Privacy and Data Protection
We support the principles that are enshrined in UK data protection legislation. These are based on an EU Directive which we believe sets out an effective framework for the protecting the rights of UK citizens in this area.
Data Protection legislation accepts that the rights it creates are not absolute. There are circumstances where public interest may override these rights. We accept that the right to privacy can be breached where protecting it would be contrary to the public interest or freedom of information.
Where there appears to be a need for such a breach of the right to privacy we would wish to see the proportionality test rigorously applied. This would place the onus on those seeking the breach to demonstrate that it would be proportionate to the public interest they are seeking to advance.
The best way to ensure that the proportionality test is being correctly applied is for there to be independent oversight of requests for breaches of privacy. We do therefore support a system of judicial oversight for the interception of communications and intrusive surveillance.
The Government has made it clear that it wishes to develop common databases integrating the information it holds about citizens in various discrete systems at present. From the point of view of effective system design there could be considerable advantages to common data standards and exchanges of information between government systems. But this does also naturally raise concerns about the scope for potential abuse of personal information. As systems become more accessible and integrated they can be used to do more good for the citizen but if they were abused they could also do more harm to the citizen.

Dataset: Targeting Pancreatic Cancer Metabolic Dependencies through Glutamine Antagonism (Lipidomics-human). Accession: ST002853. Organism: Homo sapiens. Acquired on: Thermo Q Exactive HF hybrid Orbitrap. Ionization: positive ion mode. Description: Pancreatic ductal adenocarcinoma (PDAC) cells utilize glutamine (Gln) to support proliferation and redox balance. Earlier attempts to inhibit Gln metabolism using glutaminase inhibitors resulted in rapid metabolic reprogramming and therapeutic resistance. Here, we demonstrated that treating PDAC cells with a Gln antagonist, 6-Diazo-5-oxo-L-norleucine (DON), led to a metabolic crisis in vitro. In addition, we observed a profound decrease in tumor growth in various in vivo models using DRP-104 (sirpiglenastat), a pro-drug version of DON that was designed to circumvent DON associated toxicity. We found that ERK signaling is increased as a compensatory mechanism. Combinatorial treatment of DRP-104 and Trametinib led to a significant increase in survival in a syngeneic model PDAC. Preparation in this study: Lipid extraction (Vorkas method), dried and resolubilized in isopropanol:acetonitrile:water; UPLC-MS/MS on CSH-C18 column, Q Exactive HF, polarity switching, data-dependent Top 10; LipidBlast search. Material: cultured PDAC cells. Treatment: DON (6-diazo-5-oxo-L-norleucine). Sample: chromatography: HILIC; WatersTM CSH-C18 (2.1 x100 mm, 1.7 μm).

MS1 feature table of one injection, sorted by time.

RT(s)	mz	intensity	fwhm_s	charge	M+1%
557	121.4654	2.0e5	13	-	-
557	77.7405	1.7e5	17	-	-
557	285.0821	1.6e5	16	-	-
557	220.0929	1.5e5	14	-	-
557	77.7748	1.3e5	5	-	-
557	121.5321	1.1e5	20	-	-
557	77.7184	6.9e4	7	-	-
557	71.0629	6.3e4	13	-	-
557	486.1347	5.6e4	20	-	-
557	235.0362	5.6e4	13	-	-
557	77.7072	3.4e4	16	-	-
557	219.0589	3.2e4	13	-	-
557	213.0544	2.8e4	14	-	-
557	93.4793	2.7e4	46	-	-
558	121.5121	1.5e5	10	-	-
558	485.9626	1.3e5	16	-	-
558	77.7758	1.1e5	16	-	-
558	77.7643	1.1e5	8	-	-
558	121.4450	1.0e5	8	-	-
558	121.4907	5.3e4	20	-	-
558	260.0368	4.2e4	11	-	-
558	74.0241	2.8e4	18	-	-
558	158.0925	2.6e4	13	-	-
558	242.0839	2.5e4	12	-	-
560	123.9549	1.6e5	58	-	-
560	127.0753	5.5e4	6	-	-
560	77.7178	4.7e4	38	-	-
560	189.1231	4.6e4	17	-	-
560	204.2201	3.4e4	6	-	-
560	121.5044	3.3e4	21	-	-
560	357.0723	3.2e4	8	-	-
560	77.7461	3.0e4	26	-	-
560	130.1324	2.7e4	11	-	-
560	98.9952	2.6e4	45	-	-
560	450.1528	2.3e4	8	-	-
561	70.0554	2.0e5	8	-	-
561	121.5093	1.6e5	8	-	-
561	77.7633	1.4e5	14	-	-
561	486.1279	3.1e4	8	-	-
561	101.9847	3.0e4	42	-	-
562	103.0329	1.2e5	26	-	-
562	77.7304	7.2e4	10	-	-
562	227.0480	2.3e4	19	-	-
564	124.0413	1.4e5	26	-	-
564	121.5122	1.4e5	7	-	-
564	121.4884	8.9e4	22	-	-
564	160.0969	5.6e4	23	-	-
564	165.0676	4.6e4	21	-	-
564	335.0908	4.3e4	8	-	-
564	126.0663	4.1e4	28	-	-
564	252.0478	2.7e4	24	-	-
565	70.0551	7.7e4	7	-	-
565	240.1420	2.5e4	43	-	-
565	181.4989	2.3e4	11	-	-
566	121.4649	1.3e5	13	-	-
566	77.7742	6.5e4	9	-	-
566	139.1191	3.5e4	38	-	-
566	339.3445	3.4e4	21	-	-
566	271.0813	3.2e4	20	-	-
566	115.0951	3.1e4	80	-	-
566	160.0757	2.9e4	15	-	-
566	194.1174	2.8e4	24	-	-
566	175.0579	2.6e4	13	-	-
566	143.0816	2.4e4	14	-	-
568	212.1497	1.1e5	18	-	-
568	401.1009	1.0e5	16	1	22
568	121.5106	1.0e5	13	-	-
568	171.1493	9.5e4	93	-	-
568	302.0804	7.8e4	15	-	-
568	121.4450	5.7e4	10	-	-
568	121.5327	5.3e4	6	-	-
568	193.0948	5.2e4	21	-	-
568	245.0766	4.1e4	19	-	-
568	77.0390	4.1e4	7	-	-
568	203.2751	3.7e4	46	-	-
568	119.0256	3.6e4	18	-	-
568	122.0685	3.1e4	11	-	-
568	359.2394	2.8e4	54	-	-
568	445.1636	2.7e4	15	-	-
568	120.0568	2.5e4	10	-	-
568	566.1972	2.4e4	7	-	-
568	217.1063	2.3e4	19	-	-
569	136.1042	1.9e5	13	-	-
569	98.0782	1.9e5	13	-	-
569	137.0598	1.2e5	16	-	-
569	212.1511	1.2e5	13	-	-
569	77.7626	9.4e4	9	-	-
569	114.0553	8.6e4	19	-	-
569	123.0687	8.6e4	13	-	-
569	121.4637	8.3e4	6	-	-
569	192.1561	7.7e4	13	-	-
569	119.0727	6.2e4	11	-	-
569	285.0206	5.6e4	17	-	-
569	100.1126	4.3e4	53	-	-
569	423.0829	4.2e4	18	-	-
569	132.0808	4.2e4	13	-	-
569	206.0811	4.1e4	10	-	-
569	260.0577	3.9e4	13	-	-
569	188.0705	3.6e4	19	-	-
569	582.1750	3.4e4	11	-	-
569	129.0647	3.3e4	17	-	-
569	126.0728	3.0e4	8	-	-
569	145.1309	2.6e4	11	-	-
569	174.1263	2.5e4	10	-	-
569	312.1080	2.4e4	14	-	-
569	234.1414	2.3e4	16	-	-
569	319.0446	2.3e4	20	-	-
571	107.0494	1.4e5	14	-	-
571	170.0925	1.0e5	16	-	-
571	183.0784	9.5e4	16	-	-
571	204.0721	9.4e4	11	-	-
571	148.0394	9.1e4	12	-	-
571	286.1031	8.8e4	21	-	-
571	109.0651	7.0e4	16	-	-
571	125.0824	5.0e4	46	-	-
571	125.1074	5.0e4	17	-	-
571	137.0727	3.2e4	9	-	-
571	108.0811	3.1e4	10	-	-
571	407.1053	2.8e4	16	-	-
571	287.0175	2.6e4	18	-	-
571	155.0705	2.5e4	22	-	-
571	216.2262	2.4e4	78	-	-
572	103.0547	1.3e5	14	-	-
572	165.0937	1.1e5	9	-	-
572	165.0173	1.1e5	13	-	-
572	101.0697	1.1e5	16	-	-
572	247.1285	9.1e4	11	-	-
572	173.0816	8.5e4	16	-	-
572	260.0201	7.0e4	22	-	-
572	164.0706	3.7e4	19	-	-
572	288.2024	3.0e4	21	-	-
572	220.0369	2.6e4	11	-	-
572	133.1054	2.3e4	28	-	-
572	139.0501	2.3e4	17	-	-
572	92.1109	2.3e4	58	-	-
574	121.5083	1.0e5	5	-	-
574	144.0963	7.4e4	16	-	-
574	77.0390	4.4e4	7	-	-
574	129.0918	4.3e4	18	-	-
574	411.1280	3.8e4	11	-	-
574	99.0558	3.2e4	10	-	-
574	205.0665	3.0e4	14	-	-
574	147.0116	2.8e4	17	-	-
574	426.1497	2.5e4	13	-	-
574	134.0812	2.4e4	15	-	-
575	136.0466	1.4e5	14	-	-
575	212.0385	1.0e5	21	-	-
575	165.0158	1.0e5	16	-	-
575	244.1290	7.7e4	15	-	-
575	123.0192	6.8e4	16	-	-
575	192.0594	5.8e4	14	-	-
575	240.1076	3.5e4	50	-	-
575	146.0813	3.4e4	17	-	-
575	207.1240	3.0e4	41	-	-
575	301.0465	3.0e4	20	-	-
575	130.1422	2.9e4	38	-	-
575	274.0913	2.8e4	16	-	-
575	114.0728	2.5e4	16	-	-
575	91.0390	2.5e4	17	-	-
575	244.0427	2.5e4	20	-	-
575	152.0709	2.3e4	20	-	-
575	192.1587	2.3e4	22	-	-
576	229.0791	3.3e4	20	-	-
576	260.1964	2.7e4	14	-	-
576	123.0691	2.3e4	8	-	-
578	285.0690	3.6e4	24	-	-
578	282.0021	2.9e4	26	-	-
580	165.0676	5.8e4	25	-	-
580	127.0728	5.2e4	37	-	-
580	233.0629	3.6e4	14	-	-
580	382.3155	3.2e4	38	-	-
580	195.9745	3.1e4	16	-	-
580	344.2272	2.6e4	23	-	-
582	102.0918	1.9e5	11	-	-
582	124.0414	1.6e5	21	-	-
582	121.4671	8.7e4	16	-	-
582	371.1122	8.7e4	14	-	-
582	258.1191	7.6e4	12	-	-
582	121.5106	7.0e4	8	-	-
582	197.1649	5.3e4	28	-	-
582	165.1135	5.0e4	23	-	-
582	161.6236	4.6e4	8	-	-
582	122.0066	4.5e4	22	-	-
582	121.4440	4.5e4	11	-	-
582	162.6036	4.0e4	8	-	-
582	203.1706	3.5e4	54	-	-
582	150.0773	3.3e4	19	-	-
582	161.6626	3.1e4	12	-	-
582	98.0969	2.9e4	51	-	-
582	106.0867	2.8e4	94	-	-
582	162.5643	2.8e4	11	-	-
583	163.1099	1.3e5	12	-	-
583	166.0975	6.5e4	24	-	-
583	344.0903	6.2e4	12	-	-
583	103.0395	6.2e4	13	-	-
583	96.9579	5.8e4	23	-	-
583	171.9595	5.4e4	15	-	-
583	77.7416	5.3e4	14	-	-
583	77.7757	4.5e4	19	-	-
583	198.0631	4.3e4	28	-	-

We believe that Government must be take the approach that it has in effect a contractual relationship with citizens to hold data on their behalf. This means that it should only hold data where this can be justified in the public interest. Government has no business holding personal data for any reason other than in carrying out its functions in serving the public. It should explain why it is holding data and consider whether there is broad public agreement to that data being held. It should seek the consent of the citizen for the collection of that data and explain the purposes for which it will be used. And it should publish explicit rules for the exchange of data between various arms of Government showing why such exchanges are necessary.